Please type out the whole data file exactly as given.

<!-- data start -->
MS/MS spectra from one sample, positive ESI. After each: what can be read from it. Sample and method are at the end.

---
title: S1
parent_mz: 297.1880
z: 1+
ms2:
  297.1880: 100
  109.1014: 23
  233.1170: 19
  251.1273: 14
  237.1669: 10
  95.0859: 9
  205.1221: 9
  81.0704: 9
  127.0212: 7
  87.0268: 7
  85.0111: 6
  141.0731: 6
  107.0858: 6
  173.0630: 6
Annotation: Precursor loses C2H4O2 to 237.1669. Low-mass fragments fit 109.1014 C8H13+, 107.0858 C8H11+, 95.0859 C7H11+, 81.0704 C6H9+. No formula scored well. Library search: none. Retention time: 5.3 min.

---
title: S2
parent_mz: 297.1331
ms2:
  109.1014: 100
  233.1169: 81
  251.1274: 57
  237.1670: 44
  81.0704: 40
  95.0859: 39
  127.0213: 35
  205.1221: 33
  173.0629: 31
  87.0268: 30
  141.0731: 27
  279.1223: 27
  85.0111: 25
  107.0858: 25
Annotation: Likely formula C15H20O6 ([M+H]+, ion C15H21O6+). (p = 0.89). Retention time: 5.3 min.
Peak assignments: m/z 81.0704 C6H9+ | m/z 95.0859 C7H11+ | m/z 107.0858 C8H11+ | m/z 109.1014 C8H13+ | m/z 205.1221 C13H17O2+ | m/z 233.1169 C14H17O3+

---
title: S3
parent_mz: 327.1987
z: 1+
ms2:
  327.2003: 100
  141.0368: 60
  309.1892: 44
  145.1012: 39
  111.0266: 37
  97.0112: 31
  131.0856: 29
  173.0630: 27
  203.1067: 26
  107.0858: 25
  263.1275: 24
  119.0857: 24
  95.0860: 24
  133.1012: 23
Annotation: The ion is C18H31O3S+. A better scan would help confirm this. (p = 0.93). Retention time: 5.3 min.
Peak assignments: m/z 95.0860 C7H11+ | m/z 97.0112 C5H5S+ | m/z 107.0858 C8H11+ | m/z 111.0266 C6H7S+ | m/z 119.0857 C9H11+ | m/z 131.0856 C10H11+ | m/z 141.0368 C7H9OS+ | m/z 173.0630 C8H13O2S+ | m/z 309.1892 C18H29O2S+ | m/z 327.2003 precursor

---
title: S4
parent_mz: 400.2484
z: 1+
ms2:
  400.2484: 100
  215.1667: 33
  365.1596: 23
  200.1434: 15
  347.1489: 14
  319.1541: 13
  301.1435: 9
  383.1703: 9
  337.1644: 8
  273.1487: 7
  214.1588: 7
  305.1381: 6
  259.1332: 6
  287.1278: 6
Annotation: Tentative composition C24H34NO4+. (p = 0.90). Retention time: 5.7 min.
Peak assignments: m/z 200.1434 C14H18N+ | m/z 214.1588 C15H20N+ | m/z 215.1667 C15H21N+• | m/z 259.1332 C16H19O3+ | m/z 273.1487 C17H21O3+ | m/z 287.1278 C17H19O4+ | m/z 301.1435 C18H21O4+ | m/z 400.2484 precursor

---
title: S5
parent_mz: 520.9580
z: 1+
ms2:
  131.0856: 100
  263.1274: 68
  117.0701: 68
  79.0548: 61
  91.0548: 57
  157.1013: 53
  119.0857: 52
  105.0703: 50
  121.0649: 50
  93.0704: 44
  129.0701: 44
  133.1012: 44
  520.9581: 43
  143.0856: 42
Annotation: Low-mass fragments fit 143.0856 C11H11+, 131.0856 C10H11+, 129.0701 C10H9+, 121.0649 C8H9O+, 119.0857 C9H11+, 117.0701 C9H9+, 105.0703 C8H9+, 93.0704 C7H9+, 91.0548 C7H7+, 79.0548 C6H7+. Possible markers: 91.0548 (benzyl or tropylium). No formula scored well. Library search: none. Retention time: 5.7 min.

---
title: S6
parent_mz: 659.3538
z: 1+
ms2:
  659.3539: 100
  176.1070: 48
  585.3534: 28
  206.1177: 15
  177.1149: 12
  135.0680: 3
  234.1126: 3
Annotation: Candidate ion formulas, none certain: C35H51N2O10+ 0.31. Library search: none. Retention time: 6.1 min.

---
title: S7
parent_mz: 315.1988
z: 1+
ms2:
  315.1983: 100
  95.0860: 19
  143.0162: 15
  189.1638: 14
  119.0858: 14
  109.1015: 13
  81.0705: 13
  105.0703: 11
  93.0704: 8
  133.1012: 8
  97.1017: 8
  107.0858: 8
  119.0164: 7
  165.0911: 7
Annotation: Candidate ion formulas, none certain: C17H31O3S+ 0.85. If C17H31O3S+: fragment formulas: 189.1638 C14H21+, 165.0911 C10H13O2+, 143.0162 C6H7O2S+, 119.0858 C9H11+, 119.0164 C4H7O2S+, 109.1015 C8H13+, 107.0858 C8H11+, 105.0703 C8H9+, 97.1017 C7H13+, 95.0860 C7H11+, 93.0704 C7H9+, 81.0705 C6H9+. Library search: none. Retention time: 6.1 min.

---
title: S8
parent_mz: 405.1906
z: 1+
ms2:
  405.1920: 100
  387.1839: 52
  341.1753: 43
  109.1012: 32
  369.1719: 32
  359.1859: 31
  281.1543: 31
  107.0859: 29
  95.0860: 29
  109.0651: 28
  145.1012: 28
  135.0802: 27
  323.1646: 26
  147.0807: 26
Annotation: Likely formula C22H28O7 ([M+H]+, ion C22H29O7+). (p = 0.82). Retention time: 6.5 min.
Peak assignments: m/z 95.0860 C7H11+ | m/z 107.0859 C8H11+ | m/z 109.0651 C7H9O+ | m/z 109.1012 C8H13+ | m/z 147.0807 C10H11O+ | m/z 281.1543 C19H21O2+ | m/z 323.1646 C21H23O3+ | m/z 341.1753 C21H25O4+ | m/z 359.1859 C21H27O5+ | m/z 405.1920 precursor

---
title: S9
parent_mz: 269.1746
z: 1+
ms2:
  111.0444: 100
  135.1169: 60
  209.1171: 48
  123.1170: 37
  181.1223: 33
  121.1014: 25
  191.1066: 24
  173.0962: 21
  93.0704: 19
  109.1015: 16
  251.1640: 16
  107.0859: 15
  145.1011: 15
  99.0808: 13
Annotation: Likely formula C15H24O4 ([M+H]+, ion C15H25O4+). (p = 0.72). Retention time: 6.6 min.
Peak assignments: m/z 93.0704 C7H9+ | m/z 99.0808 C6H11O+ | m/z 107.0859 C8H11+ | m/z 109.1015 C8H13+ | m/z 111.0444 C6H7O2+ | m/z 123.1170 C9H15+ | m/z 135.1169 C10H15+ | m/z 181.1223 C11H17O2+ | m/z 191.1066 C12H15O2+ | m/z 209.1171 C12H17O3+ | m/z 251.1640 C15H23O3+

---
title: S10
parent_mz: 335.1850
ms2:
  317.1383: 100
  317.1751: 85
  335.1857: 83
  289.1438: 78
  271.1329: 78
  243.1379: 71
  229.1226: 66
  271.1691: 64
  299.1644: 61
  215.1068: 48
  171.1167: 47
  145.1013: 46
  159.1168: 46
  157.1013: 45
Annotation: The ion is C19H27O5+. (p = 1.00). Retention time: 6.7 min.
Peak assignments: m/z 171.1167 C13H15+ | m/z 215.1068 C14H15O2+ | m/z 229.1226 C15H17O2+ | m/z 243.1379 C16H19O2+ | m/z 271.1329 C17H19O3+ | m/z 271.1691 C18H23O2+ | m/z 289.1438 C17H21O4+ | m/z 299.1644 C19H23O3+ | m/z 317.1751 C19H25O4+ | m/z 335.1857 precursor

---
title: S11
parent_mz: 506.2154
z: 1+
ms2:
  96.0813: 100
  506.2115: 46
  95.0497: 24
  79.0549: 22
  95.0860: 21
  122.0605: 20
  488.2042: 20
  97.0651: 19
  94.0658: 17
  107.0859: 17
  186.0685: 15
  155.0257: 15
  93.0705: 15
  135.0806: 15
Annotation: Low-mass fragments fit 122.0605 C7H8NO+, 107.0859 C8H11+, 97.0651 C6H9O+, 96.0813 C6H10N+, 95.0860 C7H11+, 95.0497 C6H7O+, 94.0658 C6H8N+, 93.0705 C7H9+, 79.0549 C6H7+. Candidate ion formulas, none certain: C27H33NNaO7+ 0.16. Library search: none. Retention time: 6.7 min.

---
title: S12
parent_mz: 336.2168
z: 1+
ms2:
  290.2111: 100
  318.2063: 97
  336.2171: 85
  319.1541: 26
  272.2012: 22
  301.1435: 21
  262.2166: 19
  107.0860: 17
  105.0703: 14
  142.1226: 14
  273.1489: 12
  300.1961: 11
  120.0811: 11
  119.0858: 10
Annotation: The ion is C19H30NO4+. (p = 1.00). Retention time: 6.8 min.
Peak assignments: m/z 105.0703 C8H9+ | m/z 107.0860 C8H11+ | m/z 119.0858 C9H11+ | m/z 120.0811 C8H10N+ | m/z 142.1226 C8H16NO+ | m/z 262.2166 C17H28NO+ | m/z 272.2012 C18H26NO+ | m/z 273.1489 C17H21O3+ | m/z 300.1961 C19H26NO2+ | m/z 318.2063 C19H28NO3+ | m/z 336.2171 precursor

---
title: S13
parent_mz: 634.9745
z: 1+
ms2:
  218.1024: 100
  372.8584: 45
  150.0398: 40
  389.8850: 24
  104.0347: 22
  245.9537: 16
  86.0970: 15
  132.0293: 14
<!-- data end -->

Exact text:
MS/MS spectra from one sample, positive ESI. After each: what can be read from it. Sample and method are at the end.

---
title: S1
parent_mz: 297.1880
z: 1+
ms2:
  297.1880: 100
  109.1014: 23
  233.1170: 19
  251.1273: 14
  237.1669: 10
  95.0859: 9
  205.1221: 9
  81.0704: 9
  127.0212: 7
  87.0268: 7
  85.0111: 6
  141.0731: 6
  107.0858: 6
  173.0630: 6
Annotation: Precursor loses C2H4O2 to 237.1669. Low-mass fragments fit 109.1014 C8H13+, 107.0858 C8H11+, 95.0859 C7H11+, 81.0704 C6H9+. No formula scored well. Library search: none. Retention time: 5.3 min.

---
title: S2
parent_mz: 297.1331
ms2:
  109.1014: 100
  233.1169: 81
  251.1274: 57
  237.1670: 44
  81.0704: 40
  95.0859: 39
  127.0213: 35
  205.1221: 33
  173.0629: 31
  87.0268: 30
  141.0731: 27
  279.1223: 27
  85.0111: 25
  107.0858: 25
Annotation: Likely formula C15H20O6 ([M+H]+, ion C15H21O6+). (p = 0.89). Retention time: 5.3 min.
Peak assignments: m/z 81.0704 C6H9+ | m/z 95.0859 C7H11+ | m/z 107.0858 C8H11+ | m/z 109.1014 C8H13+ | m/z 205.1221 C13H17O2+ | m/z 233.1169 C14H17O3+

---
title: S3
parent_mz: 327.1987
z: 1+
ms2:
  327.2003: 100
  141.0368: 60
  309.1892: 44
  145.1012: 39
  111.0266: 37
  97.0112: 31
  131.0856: 29
  173.0630: 27
  203.1067: 26
  107.0858: 25
  263.1275: 24
  119.0857: 24
  95.0860: 24
  133.1012: 23
Annotation: The ion is C18H31O3S+. A better scan would help confirm this. (p = 0.93). Retention time: 5.3 min.
Peak assignments: m/z 95.0860 C7H11+ | m/z 97.0112 C5H5S+ | m/z 107.0858 C8H11+ | m/z 111.0266 C6H7S+ | m/z 119.0857 C9H11+ | m/z 131.0856 C10H11+ | m/z 141.0368 C7H9OS+ | m/z 173.0630 C8H13O2S+ | m/z 309.1892 C18H29O2S+ | m/z 327.2003 precursor

---
title: S4
parent_mz: 400.2484
z: 1+
ms2:
  400.2484: 100
  215.1667: 33
  365.1596: 23
  200.1434: 15
  347.1489: 14
  319.1541: 13
  301.1435: 9
  383.1703: 9
  337.1644: 8
  273.1487: 7
  214.1588: 7
  305.1381: 6
  259.1332: 6
  287.1278: 6
Annotation: Tentative composition C24H34NO4+. (p = 0.90). Retention time: 5.7 min.
Peak assignments: m/z 200.1434 C14H18N+ | m/z 214.1588 C15H20N+ | m/z 215.1667 C15H21N+• | m/z 259.1332 C16H19O3+ | m/z 273.1487 C17H21O3+ | m/z 287.1278 C17H19O4+ | m/z 301.1435 C18H21O4+ | m/z 400.2484 precursor

---
title: S5
parent_mz: 520.9580
z: 1+
ms2:
  131.0856: 100
  263.1274: 68
  117.0701: 68
  79.0548: 61
  91.0548: 57
  157.1013: 53
  119.0857: 52
  105.0703: 50
  121.0649: 50
  93.0704: 44
  129.0701: 44
  133.1012: 44
  520.9581: 43
  143.0856: 42
Annotation: Low-mass fragments fit 143.0856 C11H11+, 131.0856 C10H11+, 129.0701 C10H9+, 121.0649 C8H9O+, 119.0857 C9H11+, 117.0701 C9H9+, 105.0703 C8H9+, 93.0704 C7H9+, 91.0548 C7H7+, 79.0548 C6H7+. Possible markers: 91.0548 (benzyl or tropylium). No formula scored well. Library search: none. Retention time: 5.7 min.

---
title: S6
parent_mz: 659.3538
z: 1+
ms2:
  659.3539: 100
  176.1070: 48
  585.3534: 28
  206.1177: 15
  177.1149: 12
  135.0680: 3
  234.1126: 3
Annotation: Candidate ion formulas, none certain: C35H51N2O10+ 0.31. Library search: none. Retention time: 6.1 min.

---
title: S7
parent_mz: 315.1988
z: 1+
ms2:
  315.1983: 100
  95.0860: 19
  143.0162: 15
  189.1638: 14
  119.0858: 14
  109.1015: 13
  81.0705: 13
  105.0703: 11
  93.0704: 8
  133.1012: 8
  97.1017: 8
  107.0858: 8
  119.0164: 7
  165.0911: 7
Annotation: Candidate ion formulas, none certain: C17H31O3S+ 0.85. If C17H31O3S+: fragment formulas: 189.1638 C14H21+, 165.0911 C10H13O2+, 143.0162 C6H7O2S+, 119.0858 C9H11+, 119.0164 C4H7O2S+, 109.1015 C8H13+, 107.0858 C8H11+, 105.0703 C8H9+, 97.1017 C7H13+, 95.0860 C7H11+, 93.0704 C7H9+, 81.0705 C6H9+. Library search: none. Retention time: 6.1 min.

---
title: S8
parent_mz: 405.1906
z: 1+
ms2:
  405.1920: 100
  387.1839: 52
  341.1753: 43
  109.1012: 32
  369.1719: 32
  359.1859: 31
  281.1543: 31
  107.0859: 29
  95.0860: 29
  109.0651: 28
  145.1012: 28
  135.0802: 27
  323.1646: 26
  147.0807: 26
Annotation: Likely formula C22H28O7 ([M+H]+, ion C22H29O7+). (p = 0.82). Retention time: 6.5 min.
Peak assignments: m/z 95.0860 C7H11+ | m/z 107.0859 C8H11+ | m/z 109.0651 C7H9O+ | m/z 109.1012 C8H13+ | m/z 147.0807 C10H11O+ | m/z 281.1543 C19H21O2+ | m/z 323.1646 C21H23O3+ | m/z 341.1753 C21H25O4+ | m/z 359.1859 C21H27O5+ | m/z 405.1920 precursor

---
title: S9
parent_mz: 269.1746
z: 1+
ms2:
  111.0444: 100
  135.1169: 60
  209.1171: 48
  123.1170: 37
  181.1223: 33
  121.1014: 25
  191.1066: 24
  173.0962: 21
  93.0704: 19
  109.1015: 16
  251.1640: 16
  107.0859: 15
  145.1011: 15
  99.0808: 13
Annotation: Likely formula C15H24O4 ([M+H]+, ion C15H25O4+). (p = 0.72). Retention time: 6.6 min.
Peak assignments: m/z 93.0704 C7H9+ | m/z 99.0808 C6H11O+ | m/z 107.0859 C8H11+ | m/z 109.1015 C8H13+ | m/z 111.0444 C6H7O2+ | m/z 123.1170 C9H15+ | m/z 135.1169 C10H15+ | m/z 181.1223 C11H17O2+ | m/z 191.1066 C12H15O2+ | m/z 209.1171 C12H17O3+ | m/z 251.1640 C15H23O3+

---
title: S10
parent_mz: 335.1850
ms2:
  317.1383: 100
  317.1751: 85
  335.1857: 83
  289.1438: 78
  271.1329: 78
  243.1379: 71
  229.1226: 66
  271.1691: 64
  299.1644: 61
  215.1068: 48
  171.1167: 47
  145.1013: 46
  159.1168: 46
  157.1013: 45
Annotation: The ion is C19H27O5+. (p = 1.00). Retention time: 6.7 min.
Peak assignments: m/z 171.1167 C13H15+ | m/z 215.1068 C14H15O2+ | m/z 229.1226 C15H17O2+ | m/z 243.1379 C16H19O2+ | m/z 271.1329 C17H19O3+ | m/z 271.1691 C18H23O2+ | m/z 289.1438 C17H21O4+ | m/z 299.1644 C19H23O3+ | m/z 317.1751 C19H25O4+ | m/z 335.1857 precursor

---
title: S11
parent_mz: 506.2154
z: 1+
ms2:
  96.0813: 100
  506.2115: 46
  95.0497: 24
  79.0549: 22
  95.0860: 21
  122.0605: 20
  488.2042: 20
  97.0651: 19
  94.0658: 17
  107.0859: 17
  186.0685: 15
  155.0257: 15
  93.0705: 15
  135.0806: 15
Annotation: Low-mass fragments fit 122.0605 C7H8NO+, 107.0859 C8H11+, 97.0651 C6H9O+, 96.0813 C6H10N+, 95.0860 C7H11+, 95.0497 C6H7O+, 94.0658 C6H8N+, 93.0705 C7H9+, 79.0549 C6H7+. Candidate ion formulas, none certain: C27H33NNaO7+ 0.16. Library search: none. Retention time: 6.7 min.

---
title: S12
parent_mz: 336.2168
z: 1+
ms2:
  290.2111: 100
  318.2063: 97
  336.2171: 85
  319.1541: 26
  272.2012: 22
  301.1435: 21
  262.2166: 19
  107.0860: 17
  105.0703: 14
  142.1226: 14
  273.1489: 12
  300.1961: 11
  120.0811: 11
  119.0858: 10
Annotation: The ion is C19H30NO4+. (p = 1.00). Retention time: 6.8 min.
Peak assignments: m/z 105.0703 C8H9+ | m/z 107.0860 C8H11+ | m/z 119.0858 C9H11+ | m/z 120.0811 C8H10N+ | m/z 142.1226 C8H16NO+ | m/z 262.2166 C17H28NO+ | m/z 272.2012 C18H26NO+ | m/z 273.1489 C17H21O3+ | m/z 300.1961 C19H26NO2+ | m/z 318.2063 C19H28NO3+ | m/z 336.2171 precursor

---
title: S13
parent_mz: 634.9745
z: 1+
ms2:
  218.1024: 100
  372.8584: 45
  150.0398: 40
  389.8850: 24
  104.0347: 22
  245.9537: 16
  86.0970: 15
  132.0293: 14